Dolphins and whales are threatened globally by pollution, habitat degradation, overfishing and ocean noise, and unsustainable whale watching tourism. Many thousands are killed annually as bycatch in nets and through direct hunts. For a few years it has been known that growing shipping traffic is adding another serious threat. Besides the ever increasing noise levels in the oceans produced by maritime traffic, ships can also physically hit whales and dolphins.
It is well known that the number of such ship-whale collisions (“ship strikes”) is rising worldwide. Today several whale populations are threatened by extinction due to the high numbers of animals being killed by ship strikes. But collisions pose a serious risk to both cetaceans and humans.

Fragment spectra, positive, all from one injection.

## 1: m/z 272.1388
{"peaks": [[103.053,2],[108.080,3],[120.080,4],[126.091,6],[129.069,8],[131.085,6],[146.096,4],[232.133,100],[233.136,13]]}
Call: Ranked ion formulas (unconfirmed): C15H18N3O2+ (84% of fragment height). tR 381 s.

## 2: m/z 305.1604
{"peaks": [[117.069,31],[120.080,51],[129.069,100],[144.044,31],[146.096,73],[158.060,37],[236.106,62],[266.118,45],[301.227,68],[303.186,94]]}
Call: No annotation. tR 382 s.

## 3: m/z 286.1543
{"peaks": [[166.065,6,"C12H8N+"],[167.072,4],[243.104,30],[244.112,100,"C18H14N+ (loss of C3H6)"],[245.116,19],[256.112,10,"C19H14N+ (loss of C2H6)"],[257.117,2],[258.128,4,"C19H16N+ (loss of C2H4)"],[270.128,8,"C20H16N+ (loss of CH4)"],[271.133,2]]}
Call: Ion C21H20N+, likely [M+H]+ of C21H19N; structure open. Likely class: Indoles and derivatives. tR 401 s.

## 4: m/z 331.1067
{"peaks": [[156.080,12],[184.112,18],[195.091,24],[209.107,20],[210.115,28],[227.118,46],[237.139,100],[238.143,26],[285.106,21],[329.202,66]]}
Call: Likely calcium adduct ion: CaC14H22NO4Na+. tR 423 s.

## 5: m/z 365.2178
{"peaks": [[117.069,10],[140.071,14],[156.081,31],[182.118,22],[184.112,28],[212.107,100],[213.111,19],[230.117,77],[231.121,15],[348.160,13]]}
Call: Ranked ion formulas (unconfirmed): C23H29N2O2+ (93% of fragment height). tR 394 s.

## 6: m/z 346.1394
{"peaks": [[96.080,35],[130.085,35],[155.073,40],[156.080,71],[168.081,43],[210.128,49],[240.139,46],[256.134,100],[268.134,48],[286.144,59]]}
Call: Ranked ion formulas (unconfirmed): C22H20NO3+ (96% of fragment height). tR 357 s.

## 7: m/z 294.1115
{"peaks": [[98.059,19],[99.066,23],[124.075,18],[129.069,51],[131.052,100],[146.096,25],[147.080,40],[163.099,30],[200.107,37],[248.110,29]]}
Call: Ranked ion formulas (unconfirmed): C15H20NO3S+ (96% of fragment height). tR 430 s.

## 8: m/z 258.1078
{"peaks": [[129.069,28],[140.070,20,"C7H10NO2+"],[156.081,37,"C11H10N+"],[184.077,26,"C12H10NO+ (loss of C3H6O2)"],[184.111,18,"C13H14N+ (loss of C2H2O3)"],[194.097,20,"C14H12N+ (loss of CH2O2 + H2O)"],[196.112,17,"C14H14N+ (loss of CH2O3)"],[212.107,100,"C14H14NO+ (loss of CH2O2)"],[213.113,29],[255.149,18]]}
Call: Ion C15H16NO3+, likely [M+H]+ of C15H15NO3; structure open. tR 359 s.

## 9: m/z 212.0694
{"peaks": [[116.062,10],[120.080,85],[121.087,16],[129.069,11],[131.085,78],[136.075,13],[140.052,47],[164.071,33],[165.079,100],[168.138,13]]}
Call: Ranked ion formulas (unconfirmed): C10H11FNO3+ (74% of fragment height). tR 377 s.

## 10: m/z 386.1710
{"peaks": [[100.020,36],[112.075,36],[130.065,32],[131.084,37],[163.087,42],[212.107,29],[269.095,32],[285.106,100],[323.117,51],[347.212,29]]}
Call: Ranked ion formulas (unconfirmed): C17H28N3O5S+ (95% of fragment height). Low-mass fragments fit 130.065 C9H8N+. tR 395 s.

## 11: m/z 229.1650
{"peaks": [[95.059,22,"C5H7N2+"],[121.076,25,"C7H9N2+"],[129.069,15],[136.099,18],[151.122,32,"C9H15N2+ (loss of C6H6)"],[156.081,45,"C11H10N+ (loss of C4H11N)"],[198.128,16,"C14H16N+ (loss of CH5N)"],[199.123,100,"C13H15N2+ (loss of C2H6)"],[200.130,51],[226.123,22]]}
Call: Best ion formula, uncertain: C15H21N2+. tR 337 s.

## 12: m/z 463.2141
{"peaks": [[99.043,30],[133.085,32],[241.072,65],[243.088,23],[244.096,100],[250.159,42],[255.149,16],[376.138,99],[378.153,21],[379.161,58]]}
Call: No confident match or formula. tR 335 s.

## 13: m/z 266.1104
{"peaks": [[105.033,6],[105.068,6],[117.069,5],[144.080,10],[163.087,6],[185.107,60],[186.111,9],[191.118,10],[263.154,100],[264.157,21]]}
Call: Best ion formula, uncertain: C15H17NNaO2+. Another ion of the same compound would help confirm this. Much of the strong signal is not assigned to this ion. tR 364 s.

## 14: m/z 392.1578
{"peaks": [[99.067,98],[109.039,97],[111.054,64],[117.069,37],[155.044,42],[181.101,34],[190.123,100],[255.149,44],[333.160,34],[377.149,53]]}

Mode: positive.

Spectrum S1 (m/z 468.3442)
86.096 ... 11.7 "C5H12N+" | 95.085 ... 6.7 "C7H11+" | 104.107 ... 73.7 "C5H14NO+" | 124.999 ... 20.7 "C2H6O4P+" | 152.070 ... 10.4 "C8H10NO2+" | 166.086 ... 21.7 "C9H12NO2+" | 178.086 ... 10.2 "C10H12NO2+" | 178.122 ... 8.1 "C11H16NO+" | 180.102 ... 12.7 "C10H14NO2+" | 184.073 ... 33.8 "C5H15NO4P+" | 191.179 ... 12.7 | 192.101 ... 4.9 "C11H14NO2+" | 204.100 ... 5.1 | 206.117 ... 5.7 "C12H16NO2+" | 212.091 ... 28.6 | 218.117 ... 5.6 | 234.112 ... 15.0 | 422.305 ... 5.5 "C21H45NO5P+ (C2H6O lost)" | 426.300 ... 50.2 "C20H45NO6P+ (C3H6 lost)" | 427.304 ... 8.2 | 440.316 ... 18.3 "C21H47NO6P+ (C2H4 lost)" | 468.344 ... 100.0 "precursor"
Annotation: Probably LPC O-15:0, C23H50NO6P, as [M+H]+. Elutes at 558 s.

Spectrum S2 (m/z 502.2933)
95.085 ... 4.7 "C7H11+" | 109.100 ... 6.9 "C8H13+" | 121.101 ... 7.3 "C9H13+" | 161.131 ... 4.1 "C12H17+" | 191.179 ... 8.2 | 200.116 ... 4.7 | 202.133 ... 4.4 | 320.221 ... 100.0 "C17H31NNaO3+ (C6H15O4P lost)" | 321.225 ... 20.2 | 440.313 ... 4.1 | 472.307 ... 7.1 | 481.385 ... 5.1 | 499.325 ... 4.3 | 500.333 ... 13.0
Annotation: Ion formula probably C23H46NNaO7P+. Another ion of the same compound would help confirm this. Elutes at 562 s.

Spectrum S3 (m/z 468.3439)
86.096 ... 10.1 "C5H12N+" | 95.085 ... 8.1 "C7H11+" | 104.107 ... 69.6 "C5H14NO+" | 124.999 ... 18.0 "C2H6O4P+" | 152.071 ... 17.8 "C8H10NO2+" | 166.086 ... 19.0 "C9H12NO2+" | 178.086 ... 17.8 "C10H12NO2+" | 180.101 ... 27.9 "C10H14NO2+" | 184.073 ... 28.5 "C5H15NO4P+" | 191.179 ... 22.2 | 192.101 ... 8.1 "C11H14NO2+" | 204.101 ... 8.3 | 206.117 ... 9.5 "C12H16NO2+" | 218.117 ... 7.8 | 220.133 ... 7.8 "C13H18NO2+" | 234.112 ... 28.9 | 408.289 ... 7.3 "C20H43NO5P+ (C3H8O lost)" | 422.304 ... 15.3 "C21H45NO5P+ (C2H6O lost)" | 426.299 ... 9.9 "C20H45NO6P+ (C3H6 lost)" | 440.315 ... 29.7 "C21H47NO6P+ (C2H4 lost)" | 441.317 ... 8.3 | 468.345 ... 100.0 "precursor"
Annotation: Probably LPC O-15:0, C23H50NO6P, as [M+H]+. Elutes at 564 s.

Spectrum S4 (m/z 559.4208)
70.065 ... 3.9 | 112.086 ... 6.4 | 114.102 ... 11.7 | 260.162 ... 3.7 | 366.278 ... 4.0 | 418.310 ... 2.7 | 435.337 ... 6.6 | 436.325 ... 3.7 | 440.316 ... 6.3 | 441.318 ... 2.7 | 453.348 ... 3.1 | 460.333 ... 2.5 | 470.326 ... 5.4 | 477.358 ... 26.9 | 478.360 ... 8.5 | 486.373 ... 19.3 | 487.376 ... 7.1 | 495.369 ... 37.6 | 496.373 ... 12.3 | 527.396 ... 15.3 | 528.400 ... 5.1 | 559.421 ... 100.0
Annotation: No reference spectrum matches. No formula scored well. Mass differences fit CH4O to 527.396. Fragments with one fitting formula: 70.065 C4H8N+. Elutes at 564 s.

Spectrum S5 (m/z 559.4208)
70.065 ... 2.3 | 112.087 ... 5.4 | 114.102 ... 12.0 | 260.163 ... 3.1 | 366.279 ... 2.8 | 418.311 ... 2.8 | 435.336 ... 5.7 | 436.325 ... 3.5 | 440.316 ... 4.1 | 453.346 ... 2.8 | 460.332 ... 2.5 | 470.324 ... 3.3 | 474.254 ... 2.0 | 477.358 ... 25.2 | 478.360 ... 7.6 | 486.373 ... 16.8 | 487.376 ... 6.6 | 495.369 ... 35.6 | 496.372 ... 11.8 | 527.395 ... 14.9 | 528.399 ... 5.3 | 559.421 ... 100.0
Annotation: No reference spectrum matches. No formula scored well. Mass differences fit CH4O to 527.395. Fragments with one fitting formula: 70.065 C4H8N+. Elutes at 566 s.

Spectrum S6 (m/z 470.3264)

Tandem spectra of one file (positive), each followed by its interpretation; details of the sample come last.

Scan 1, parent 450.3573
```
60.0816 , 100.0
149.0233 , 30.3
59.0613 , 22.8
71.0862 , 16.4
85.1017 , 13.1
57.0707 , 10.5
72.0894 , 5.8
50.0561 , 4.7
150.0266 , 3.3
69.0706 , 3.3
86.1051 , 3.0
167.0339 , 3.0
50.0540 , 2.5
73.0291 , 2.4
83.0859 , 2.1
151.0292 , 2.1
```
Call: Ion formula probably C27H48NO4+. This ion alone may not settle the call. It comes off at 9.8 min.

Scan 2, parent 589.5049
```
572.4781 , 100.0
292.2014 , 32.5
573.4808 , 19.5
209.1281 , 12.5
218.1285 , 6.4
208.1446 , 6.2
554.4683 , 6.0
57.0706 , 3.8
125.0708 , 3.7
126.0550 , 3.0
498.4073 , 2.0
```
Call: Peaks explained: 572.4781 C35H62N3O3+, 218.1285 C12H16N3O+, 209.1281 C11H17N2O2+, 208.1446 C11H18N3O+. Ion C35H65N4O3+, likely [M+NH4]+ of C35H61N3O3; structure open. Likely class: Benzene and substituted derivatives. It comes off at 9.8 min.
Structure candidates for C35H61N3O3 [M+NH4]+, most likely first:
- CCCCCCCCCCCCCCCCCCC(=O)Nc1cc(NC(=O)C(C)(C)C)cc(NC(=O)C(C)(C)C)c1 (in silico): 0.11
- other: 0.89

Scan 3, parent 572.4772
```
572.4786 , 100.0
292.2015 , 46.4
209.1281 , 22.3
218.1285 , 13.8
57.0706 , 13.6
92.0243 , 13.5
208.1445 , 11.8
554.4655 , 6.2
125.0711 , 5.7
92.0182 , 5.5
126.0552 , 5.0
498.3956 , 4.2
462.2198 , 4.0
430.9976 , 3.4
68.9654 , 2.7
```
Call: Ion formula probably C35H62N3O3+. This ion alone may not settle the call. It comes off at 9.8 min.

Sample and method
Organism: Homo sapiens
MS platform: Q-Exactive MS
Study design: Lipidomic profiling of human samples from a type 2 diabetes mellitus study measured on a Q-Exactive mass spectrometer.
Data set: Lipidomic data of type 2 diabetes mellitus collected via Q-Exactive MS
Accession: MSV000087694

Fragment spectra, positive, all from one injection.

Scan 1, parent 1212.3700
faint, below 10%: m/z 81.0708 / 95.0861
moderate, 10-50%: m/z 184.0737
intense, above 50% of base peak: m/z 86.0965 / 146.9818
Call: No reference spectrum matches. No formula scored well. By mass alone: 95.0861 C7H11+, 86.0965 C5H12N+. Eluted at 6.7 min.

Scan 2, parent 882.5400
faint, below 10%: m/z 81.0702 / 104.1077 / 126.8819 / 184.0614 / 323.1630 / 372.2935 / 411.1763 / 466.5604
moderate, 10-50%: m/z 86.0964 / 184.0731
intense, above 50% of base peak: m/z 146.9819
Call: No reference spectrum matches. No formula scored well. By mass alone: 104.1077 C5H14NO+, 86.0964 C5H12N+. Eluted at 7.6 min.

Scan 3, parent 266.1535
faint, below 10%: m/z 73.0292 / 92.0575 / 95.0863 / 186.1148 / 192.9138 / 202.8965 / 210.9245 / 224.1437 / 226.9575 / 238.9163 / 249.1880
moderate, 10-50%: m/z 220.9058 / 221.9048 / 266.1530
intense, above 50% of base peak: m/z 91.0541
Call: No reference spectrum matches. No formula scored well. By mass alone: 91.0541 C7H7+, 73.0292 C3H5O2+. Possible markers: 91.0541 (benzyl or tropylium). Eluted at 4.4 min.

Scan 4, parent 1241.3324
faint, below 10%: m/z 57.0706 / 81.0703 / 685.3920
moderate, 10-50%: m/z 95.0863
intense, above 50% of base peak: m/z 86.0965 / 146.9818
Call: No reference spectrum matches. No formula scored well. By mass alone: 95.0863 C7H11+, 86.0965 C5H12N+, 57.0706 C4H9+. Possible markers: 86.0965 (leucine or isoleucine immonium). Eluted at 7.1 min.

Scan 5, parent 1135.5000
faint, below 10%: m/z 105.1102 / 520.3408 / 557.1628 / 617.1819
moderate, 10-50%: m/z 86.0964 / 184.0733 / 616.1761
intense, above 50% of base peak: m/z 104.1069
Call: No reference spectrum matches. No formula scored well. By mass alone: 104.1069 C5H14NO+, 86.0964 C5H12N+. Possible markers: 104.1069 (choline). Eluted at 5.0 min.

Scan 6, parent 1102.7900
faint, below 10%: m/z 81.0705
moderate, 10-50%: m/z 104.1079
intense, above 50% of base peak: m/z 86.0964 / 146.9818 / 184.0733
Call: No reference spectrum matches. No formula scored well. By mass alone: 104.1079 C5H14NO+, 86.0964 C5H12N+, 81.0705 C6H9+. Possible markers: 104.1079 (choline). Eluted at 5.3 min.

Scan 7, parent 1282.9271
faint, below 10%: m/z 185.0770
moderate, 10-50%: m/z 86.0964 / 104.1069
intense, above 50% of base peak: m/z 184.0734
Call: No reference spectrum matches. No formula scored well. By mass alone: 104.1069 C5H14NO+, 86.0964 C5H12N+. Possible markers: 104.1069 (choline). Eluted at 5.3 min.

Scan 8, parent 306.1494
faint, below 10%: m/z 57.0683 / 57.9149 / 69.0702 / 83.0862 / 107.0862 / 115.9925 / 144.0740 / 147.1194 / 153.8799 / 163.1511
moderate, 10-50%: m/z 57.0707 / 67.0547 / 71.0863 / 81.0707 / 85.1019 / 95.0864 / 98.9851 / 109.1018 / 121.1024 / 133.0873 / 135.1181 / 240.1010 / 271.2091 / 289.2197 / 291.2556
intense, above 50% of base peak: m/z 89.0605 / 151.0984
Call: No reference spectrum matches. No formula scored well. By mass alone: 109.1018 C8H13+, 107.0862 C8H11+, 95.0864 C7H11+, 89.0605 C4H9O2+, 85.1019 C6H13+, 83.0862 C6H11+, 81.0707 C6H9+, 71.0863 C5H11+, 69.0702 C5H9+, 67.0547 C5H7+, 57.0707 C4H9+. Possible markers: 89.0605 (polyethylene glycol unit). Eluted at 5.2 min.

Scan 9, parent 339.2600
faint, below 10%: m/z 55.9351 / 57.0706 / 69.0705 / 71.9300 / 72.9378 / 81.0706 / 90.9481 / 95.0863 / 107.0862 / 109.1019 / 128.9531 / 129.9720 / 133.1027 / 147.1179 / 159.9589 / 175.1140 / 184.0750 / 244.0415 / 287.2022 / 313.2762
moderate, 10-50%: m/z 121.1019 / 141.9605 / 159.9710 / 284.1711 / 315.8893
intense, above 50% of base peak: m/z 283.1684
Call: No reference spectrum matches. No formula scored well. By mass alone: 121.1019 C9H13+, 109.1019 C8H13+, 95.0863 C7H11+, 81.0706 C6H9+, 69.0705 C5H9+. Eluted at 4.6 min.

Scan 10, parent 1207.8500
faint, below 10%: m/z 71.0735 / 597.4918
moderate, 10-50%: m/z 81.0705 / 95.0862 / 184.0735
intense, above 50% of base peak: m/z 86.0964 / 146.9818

Here we want to highlight this problem in more detail. How do collisions occur? Which types of ships and which cetacean species are involved? How can ship strikes be avoided? These questions shall be answered, as far as scientific evidence and current knowledge allows it. A separate look will be taken at the Canary Islands, where the problem is prevalent due to the large number of high speed ferries travelling throughout the archipelago. Finally we will draw attention to our own investigations and MEER`s involvement on an international level.
We want to give an overview of the issue, highlight possible solutions and present recommended procedures to decision-makers. Finally, you can find information on the sources used to produce this text, which will enable you to further investigate the topic.
As an introduction, you may also listen to an interview on ship strikes (via the website of the Dolphin Communication Project)…